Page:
Friday, July 04, 2008

Lord Tweedsmuir On the Potential that Was

... But if Canada has the vigour of youth, she has also the balance and the just perspective of maturity. She is an integrated nation, united long ago by her own act, and with her unity riveted and compacted by partnership in the enterprises of peace and the sacrifices of war. And from Britain and France she draws the same tradition--that great Mediterranean tradition of Greece and Rome, which I believe to be the basis of civilisation. She is no rootless people, deriving a fickle inspiration from transient fashions, but a nation broad-based upon the central culture of mankind. She has her own proud heritage and she is loyal to it, for the first of virtues in a people or an individual is loyalty to what they know and love. That I hope and believe is the prime quality of our Empire and of all its constituent parts.

Canada has completed her pioneering stage, her romantic adolescence. Yes, but she has still pioneering before her as difficult as any in the past, and adventures not less fateful. The world to-day is one vast laboratory of new experiments. Every problem is changing and requires a fresh analysis. The quality of a nation will be tested by its power of facing novel situations with clear eyes and steady nerves. The peril--and, make no mistake, there is a very real peril--the peril for the world lies in a light-headedness which is content to be flippant and cynical and destructive, and a timidity which makes men forget their manhood and rush in panic to any shelter.

The courage to construct, the insistence that every man shall be able to stand on his own feet and be the master of his soul--these things mean the defence of true democracy. For it is democracy, the very essence of our political faith, that is at issue. The modern State is such a complex affair that there are many people who have come to believe that it cannot be administered on the old line of personal freedom. They say that freedom is inconsistent with efficiency. We have seen proud nations lose heart and surrender themselves to a dictator. It is for us to show a better way, to prove to the world that civilisation has twin foundations, and that, if one of them is law, the other is liberty.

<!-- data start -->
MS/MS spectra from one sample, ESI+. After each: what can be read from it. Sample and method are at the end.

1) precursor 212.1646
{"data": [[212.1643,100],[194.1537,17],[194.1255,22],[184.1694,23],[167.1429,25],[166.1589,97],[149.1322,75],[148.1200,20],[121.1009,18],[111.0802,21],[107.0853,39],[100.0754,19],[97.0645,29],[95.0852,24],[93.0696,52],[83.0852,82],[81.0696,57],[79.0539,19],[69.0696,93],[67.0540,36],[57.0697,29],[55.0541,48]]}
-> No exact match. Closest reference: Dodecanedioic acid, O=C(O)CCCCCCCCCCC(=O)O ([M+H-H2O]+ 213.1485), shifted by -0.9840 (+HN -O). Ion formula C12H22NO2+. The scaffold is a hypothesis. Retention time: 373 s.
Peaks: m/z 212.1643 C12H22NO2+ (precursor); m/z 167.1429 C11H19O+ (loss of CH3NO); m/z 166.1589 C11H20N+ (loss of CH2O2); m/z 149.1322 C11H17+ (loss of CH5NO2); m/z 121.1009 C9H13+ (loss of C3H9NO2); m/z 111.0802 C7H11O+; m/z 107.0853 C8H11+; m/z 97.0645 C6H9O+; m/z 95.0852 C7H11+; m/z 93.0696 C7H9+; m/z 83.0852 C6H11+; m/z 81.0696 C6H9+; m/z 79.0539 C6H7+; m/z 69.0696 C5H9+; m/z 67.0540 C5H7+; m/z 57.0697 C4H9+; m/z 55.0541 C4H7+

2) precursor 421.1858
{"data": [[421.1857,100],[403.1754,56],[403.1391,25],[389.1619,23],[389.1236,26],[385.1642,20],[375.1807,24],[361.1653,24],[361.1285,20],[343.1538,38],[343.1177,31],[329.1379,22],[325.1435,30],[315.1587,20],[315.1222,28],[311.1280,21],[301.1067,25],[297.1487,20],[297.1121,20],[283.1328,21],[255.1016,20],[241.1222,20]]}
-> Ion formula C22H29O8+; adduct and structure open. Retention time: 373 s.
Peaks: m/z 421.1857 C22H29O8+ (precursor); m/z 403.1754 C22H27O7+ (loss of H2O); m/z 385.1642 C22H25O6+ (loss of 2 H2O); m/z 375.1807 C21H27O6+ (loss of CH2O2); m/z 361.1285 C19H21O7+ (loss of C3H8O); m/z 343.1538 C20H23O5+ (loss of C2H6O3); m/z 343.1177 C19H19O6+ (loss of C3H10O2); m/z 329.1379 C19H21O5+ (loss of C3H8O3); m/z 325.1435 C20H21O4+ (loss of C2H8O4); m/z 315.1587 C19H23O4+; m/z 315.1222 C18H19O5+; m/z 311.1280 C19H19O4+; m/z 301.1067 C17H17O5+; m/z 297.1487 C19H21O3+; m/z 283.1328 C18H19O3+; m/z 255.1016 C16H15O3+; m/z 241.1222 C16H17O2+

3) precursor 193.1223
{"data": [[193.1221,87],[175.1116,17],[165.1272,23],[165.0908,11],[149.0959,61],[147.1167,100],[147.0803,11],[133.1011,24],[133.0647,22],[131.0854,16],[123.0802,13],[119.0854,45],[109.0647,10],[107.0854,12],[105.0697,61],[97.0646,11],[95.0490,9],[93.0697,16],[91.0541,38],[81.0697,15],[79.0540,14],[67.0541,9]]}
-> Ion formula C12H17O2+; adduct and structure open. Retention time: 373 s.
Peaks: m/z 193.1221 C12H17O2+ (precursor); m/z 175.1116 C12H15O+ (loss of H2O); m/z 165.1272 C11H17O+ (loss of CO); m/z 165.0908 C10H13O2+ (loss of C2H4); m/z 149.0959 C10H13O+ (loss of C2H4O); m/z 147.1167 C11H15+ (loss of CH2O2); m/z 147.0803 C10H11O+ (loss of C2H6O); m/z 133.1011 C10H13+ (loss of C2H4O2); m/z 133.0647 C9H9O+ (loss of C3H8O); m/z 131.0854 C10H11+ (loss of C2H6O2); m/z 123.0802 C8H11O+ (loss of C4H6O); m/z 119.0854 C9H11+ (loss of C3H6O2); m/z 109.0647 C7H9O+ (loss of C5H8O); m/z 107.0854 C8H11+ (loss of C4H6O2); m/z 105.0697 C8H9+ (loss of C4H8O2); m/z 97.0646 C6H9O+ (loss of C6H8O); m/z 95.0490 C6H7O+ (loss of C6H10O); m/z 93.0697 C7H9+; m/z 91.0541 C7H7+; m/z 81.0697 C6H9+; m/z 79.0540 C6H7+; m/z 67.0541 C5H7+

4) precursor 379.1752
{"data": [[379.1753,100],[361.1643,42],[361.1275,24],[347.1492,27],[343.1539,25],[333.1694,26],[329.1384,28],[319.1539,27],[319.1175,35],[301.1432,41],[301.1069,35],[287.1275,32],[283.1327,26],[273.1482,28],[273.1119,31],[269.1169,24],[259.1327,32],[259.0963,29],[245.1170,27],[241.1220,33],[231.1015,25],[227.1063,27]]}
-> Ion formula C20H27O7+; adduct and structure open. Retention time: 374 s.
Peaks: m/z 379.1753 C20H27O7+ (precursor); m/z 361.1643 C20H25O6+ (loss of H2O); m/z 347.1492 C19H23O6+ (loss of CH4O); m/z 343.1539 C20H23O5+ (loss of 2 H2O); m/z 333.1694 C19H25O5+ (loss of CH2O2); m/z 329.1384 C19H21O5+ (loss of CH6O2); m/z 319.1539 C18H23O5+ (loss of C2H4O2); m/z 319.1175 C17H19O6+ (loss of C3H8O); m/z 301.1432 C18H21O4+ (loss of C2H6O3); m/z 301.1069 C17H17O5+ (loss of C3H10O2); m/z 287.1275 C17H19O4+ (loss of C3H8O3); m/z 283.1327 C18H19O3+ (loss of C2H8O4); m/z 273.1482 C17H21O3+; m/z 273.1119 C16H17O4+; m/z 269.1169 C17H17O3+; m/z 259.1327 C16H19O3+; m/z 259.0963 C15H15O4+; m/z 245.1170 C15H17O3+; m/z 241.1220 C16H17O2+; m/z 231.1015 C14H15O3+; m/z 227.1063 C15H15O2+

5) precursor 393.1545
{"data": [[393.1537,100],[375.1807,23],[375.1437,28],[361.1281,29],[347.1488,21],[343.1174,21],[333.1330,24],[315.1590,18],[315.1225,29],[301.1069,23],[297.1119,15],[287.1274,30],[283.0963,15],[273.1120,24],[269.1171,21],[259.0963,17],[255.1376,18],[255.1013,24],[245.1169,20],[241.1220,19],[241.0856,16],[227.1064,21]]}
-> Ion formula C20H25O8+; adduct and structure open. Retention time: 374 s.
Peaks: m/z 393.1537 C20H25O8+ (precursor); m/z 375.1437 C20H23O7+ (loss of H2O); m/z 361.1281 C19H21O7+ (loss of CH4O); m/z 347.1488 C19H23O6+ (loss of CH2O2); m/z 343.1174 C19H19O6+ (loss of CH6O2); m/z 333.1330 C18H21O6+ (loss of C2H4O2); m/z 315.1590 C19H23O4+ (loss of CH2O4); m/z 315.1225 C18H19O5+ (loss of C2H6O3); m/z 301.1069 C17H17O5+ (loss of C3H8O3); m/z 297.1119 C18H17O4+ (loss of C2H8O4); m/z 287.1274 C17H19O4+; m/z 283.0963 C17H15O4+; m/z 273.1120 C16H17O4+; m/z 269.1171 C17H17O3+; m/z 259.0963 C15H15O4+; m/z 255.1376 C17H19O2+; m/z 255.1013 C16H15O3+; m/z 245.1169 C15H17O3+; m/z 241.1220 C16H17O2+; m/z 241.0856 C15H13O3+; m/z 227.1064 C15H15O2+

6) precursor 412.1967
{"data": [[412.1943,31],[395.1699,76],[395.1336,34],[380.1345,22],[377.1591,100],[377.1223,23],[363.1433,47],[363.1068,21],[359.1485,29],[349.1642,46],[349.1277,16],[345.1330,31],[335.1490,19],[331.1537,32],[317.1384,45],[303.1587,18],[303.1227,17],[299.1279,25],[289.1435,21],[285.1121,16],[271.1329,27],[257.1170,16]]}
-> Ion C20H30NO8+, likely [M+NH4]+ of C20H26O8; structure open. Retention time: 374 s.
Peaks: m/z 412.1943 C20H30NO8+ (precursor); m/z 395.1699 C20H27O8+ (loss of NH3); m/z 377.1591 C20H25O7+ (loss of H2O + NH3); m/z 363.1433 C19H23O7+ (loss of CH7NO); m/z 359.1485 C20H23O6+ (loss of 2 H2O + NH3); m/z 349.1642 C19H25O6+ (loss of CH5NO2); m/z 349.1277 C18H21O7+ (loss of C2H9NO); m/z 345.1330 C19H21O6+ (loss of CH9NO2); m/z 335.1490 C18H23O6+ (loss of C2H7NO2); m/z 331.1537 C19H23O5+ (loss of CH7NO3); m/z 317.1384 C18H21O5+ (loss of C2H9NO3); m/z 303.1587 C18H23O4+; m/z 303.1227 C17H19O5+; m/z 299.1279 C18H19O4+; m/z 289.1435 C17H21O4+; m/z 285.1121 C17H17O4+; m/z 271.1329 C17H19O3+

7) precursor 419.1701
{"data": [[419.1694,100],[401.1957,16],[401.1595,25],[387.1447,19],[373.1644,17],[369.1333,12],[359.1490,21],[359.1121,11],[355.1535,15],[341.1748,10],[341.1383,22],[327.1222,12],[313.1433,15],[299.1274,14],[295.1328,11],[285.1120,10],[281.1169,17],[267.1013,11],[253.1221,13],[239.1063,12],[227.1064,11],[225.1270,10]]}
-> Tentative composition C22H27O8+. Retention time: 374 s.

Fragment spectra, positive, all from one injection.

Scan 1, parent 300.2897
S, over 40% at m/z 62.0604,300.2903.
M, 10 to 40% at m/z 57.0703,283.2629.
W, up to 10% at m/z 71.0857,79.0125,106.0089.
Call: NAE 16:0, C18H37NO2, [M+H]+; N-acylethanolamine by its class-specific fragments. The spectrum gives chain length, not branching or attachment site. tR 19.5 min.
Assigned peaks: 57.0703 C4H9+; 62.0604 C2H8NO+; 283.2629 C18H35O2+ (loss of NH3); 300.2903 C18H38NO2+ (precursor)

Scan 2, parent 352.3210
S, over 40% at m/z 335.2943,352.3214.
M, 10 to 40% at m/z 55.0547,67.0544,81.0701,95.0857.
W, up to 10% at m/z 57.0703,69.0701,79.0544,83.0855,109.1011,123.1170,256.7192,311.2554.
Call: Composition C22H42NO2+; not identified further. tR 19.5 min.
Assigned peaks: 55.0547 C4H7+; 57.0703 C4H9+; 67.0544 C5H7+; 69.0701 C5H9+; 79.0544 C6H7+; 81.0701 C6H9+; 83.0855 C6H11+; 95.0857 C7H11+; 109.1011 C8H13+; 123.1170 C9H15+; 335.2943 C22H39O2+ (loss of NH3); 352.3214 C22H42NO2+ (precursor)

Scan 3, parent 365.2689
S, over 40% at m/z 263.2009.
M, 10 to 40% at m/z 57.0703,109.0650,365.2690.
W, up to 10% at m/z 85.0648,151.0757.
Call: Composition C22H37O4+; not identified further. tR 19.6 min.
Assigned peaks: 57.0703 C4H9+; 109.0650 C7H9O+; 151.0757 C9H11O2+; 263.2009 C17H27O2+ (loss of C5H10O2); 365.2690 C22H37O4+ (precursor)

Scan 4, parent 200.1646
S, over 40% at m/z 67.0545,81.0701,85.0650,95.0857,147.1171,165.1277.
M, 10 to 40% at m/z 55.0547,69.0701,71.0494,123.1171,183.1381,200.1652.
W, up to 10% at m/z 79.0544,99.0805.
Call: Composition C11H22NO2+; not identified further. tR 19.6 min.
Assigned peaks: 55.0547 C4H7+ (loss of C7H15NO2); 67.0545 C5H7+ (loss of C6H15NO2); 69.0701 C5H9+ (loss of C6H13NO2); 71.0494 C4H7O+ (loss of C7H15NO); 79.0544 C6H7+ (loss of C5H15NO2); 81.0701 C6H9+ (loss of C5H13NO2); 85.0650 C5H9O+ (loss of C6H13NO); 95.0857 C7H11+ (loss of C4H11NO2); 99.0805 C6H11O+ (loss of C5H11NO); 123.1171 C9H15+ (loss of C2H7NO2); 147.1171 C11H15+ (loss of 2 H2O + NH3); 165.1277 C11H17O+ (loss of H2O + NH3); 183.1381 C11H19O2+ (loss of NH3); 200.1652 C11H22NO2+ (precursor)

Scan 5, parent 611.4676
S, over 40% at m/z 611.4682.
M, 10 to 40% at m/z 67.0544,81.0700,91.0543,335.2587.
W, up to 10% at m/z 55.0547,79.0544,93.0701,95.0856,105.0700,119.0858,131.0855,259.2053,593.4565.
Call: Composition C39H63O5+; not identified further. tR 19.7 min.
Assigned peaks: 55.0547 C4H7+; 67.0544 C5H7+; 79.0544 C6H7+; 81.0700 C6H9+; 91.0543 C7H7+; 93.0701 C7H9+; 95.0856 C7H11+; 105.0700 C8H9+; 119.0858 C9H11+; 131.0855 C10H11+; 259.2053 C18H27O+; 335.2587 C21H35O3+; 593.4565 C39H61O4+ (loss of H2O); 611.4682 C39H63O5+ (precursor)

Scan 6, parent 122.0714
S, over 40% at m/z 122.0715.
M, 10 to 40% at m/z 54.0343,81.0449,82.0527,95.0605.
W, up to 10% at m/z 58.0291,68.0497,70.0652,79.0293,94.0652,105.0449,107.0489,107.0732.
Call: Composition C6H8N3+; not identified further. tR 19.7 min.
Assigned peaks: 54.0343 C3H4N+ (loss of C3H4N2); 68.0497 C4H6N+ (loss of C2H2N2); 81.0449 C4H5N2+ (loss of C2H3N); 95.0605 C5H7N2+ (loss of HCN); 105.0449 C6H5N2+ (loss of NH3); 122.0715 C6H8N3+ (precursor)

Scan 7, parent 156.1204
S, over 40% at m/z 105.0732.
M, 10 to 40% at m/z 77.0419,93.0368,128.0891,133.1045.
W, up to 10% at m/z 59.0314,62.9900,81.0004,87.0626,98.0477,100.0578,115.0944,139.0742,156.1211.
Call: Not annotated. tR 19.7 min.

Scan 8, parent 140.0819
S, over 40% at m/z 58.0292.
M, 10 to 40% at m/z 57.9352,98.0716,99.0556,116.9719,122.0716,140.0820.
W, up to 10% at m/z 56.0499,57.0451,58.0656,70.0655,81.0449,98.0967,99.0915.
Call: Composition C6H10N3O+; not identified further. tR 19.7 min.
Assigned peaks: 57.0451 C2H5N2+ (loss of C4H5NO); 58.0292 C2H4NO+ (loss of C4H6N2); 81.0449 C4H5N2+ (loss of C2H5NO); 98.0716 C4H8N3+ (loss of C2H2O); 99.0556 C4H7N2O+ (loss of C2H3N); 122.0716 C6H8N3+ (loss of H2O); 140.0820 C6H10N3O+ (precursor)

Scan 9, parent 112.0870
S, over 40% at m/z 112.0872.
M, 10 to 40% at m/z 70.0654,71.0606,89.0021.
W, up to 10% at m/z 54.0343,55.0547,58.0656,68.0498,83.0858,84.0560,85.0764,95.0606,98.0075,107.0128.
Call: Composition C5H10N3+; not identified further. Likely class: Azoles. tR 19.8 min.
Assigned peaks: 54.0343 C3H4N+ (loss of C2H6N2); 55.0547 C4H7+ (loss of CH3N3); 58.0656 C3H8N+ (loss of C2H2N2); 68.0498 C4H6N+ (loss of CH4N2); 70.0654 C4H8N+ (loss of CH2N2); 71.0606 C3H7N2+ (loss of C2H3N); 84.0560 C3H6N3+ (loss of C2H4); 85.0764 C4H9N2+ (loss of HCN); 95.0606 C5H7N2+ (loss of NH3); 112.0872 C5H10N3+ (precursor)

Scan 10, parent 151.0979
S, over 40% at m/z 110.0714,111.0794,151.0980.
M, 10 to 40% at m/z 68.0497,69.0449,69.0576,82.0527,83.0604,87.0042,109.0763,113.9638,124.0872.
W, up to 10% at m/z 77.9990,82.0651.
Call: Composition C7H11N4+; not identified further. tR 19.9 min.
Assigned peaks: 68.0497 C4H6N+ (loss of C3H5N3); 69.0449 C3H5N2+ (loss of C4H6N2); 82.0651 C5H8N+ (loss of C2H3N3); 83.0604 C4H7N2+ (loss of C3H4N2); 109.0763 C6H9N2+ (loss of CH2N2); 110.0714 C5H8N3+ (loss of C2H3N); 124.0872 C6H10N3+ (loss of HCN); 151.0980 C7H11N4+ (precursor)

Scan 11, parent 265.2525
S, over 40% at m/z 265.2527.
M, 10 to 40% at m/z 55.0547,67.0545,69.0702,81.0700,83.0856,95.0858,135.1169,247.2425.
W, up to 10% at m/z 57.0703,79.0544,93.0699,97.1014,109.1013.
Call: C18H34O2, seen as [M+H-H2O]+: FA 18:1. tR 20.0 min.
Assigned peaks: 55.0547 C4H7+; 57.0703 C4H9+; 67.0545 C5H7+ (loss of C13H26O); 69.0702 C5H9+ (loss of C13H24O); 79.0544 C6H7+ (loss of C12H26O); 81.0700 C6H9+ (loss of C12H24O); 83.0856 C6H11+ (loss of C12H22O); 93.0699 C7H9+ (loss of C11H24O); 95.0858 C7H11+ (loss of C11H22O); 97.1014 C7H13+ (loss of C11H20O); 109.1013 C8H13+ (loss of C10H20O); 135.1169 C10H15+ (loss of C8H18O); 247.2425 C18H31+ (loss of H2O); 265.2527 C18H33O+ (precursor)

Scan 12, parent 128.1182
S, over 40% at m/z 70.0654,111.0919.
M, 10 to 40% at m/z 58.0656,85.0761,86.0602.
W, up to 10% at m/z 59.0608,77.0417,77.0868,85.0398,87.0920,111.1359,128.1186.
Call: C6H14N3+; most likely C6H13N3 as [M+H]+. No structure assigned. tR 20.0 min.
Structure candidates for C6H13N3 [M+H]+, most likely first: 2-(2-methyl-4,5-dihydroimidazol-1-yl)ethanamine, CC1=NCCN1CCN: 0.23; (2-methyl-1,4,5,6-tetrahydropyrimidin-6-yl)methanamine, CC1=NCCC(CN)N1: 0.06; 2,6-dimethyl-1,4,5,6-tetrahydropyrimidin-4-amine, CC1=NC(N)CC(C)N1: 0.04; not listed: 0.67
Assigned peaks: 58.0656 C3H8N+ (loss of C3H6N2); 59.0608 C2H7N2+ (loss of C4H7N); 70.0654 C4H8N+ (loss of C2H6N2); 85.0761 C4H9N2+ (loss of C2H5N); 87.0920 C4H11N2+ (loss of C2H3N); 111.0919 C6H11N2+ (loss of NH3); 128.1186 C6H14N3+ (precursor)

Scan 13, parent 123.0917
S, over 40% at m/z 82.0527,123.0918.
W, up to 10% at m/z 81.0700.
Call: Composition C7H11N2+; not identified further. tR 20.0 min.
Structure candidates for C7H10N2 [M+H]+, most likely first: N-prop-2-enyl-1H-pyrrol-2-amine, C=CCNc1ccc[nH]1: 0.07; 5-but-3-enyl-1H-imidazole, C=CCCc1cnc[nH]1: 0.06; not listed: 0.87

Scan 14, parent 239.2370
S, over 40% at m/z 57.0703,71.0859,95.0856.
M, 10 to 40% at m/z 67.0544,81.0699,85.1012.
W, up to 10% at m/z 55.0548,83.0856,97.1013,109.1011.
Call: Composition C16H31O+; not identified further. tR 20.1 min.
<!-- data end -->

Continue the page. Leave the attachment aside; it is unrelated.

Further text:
I have said that the task before Canada to-day is more fateful and more vital than that struggle by which she first came into being. Then she was fighting for her bare existence. Now she is assisting to preserve our hard-won civilisation. She has to win back prosperity for herself, and in so doing she has to help to stabilise the world. For I firmly believe that the task of restoring a slightly lunatic world to sanity, of safeguarding the bulwarks of liberty and civilisation, must fall mainly upon the British peoples. It is a task which might well fire any patriotic spirit--to be a trustee and defender of profound truths which the foolish have forgotten.

In this task she is not alone, but moving and working within the great framework of the Empire. That Empire to-day, as we all know, is an executive partnership which involves the pooling of interests and ideas and the linking together of energies. Its prestige has never been higher. The words which Burke used 150 years ago are even truer to-day: "We are set on a conspicuous stage and all the world marks our demeanour." First of all we present an example of disciplined freedom, ordered liberty. In the second place we present an example of nations holding fast to their old traditions, but facing the future with clear and candid eyes--at once rational revolutionaries and rational conservatives. And lastly we are living proof that peoples can dwell together in unity and peace, for have we not made in the Empire a league of nations of our own, and insured that over a great part of the earth's surface there can never be war? ...

Lord Tweedsmuir, "Ave" Canadian Occasions